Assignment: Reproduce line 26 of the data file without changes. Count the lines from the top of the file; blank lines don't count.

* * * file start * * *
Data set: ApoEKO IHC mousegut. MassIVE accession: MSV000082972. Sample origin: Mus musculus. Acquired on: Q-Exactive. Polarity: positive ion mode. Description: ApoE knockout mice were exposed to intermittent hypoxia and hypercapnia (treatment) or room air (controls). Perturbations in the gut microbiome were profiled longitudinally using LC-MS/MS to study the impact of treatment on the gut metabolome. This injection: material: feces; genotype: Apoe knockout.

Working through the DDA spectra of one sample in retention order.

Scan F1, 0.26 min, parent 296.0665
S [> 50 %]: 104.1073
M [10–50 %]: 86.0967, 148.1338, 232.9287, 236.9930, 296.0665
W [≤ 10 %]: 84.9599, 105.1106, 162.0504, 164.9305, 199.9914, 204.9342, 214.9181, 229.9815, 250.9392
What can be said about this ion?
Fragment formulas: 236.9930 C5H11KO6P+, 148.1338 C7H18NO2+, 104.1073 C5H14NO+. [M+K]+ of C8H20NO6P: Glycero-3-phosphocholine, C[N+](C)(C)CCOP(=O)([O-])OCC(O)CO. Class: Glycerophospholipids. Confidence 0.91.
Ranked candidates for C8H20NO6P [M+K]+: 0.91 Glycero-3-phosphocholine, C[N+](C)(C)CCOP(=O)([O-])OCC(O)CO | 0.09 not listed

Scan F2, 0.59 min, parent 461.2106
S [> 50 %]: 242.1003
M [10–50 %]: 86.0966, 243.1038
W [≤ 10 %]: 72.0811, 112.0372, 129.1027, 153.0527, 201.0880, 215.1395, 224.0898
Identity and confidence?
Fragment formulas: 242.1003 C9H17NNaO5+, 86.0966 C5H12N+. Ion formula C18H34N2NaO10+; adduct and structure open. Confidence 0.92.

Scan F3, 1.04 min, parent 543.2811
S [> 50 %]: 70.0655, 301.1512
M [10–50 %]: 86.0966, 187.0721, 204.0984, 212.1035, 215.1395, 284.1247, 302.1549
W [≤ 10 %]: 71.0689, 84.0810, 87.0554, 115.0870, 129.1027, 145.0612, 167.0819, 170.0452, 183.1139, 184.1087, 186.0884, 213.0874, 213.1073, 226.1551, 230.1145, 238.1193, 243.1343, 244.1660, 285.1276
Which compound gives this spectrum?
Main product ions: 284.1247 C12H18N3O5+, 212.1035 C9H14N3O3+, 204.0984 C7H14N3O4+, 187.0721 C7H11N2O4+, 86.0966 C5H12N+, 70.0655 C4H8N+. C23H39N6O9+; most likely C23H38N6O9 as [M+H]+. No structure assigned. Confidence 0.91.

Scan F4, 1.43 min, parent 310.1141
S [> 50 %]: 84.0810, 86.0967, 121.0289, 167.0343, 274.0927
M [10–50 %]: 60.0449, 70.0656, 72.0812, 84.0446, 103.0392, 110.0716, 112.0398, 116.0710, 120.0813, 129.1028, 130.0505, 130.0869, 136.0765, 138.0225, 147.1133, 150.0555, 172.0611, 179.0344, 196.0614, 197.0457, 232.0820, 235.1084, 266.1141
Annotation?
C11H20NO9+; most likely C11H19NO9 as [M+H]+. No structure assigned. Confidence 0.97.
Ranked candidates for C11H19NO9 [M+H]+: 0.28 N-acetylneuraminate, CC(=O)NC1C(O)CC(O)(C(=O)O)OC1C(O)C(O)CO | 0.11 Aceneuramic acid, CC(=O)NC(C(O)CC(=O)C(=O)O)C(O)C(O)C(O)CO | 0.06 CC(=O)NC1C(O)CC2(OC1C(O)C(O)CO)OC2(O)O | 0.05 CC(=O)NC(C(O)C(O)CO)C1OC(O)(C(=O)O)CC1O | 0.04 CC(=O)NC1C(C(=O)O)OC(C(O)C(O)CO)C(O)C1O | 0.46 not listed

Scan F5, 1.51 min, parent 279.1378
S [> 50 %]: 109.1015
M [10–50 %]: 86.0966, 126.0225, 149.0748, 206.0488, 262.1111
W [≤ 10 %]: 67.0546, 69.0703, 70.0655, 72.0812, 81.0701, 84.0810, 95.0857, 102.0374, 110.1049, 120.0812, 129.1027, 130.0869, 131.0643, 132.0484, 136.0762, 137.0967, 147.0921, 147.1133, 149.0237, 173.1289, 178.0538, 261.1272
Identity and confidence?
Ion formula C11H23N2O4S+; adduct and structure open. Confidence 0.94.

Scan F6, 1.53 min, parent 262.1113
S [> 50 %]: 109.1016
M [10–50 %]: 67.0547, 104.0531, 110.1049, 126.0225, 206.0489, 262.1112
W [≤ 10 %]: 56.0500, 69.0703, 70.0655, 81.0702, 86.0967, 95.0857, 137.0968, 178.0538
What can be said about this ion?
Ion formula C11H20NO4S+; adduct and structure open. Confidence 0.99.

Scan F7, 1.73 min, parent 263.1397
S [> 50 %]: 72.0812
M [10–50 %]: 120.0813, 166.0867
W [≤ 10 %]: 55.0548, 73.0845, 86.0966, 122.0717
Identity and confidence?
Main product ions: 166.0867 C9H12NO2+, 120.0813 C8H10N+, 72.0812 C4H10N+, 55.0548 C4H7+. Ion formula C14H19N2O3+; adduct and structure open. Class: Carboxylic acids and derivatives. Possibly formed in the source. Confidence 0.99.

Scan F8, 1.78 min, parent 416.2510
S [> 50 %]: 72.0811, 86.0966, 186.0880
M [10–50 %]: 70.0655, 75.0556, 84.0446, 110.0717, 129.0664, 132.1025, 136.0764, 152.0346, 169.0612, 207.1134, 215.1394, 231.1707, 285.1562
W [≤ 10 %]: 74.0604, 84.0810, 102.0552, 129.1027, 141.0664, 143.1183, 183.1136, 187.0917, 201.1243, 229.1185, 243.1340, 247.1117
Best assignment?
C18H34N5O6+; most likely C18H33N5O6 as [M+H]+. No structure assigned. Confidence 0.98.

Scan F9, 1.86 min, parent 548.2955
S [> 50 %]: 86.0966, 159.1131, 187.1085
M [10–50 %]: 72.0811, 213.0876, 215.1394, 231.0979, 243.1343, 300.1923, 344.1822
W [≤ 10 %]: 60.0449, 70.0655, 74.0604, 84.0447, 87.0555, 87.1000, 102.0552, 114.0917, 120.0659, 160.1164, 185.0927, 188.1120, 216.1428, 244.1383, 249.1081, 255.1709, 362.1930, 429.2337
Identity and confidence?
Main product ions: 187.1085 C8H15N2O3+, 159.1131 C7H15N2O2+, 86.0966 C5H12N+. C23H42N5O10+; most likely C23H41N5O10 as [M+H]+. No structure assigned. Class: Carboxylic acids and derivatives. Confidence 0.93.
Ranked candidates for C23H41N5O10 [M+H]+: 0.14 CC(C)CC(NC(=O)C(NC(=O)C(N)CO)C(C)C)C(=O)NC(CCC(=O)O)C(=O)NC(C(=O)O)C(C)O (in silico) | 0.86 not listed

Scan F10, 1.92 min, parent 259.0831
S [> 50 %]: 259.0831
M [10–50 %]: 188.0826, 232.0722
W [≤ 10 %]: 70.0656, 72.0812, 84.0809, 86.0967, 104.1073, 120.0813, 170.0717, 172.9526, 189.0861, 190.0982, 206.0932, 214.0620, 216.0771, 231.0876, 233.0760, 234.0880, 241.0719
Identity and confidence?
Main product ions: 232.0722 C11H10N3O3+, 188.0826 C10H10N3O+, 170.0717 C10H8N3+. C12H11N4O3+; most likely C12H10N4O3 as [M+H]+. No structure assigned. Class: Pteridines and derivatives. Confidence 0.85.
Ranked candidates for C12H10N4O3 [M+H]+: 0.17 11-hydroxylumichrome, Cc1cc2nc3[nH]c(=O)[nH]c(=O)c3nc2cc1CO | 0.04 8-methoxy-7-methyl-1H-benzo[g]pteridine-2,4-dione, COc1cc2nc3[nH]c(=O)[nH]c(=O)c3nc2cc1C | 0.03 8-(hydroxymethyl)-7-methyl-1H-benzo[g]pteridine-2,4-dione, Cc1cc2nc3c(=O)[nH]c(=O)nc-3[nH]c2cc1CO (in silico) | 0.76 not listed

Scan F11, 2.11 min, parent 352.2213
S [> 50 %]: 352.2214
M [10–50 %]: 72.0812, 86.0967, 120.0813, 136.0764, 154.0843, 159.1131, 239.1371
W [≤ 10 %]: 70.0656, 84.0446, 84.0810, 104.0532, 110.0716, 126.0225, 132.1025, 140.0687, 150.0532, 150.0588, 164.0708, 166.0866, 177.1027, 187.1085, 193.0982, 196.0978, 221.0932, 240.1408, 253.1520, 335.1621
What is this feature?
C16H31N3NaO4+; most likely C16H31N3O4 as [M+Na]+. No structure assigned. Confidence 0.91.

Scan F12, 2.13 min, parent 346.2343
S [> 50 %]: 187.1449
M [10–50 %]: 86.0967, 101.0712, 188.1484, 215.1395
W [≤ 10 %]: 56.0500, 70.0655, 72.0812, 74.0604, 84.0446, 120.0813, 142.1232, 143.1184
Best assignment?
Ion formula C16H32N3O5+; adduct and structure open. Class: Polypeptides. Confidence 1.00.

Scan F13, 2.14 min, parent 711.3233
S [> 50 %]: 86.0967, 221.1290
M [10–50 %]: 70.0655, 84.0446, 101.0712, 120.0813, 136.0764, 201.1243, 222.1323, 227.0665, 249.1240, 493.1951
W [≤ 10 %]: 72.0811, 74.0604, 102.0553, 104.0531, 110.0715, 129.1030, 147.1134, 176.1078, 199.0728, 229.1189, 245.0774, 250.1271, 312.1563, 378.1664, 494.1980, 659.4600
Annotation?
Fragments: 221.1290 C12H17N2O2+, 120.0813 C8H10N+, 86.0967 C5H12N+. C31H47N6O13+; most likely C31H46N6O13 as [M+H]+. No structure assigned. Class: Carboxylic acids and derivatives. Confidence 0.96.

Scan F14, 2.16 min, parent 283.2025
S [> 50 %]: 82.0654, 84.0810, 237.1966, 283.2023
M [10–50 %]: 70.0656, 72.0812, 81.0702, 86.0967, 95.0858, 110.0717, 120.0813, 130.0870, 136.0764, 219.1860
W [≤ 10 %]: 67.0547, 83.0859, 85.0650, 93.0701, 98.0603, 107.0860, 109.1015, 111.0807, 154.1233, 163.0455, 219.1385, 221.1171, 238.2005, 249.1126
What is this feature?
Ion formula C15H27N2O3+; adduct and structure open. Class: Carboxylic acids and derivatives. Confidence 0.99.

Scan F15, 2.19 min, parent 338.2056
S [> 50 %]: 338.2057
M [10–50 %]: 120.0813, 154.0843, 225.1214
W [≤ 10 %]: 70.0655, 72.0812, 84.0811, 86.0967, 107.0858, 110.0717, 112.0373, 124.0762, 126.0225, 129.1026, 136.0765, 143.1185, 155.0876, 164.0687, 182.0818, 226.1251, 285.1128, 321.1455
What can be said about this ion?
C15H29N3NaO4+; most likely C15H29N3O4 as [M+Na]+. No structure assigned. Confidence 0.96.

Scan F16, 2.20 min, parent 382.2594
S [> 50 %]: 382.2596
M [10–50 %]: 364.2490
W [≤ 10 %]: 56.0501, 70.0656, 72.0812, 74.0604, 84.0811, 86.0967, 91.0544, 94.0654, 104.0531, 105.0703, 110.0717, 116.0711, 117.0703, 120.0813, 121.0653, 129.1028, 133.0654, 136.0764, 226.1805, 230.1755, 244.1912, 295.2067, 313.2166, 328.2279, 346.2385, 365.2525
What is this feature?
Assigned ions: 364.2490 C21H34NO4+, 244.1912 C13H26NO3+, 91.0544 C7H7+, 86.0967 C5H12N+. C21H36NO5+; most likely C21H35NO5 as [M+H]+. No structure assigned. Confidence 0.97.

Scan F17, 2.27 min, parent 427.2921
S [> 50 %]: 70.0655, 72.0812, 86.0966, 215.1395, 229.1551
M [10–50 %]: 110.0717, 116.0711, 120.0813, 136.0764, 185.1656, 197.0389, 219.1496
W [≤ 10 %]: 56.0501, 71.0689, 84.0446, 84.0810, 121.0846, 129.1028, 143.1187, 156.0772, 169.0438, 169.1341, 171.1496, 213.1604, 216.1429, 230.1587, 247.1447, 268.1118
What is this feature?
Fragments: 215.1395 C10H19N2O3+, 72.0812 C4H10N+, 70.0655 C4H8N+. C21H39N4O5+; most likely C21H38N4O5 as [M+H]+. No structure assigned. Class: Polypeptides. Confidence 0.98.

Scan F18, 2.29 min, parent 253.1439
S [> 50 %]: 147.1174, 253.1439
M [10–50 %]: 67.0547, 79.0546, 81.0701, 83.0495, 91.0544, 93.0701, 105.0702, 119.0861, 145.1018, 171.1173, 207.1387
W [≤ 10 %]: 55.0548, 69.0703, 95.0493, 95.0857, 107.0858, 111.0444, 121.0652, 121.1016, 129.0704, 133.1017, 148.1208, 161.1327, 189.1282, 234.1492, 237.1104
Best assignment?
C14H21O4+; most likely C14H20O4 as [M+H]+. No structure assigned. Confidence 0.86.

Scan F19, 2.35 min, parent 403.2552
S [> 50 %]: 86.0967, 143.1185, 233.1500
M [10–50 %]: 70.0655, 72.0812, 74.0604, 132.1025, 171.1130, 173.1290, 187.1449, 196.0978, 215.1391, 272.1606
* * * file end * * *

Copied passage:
C11H20NO9+; most likely C11H19NO9 as [M+H]+. No structure assigned. Confidence 0.97.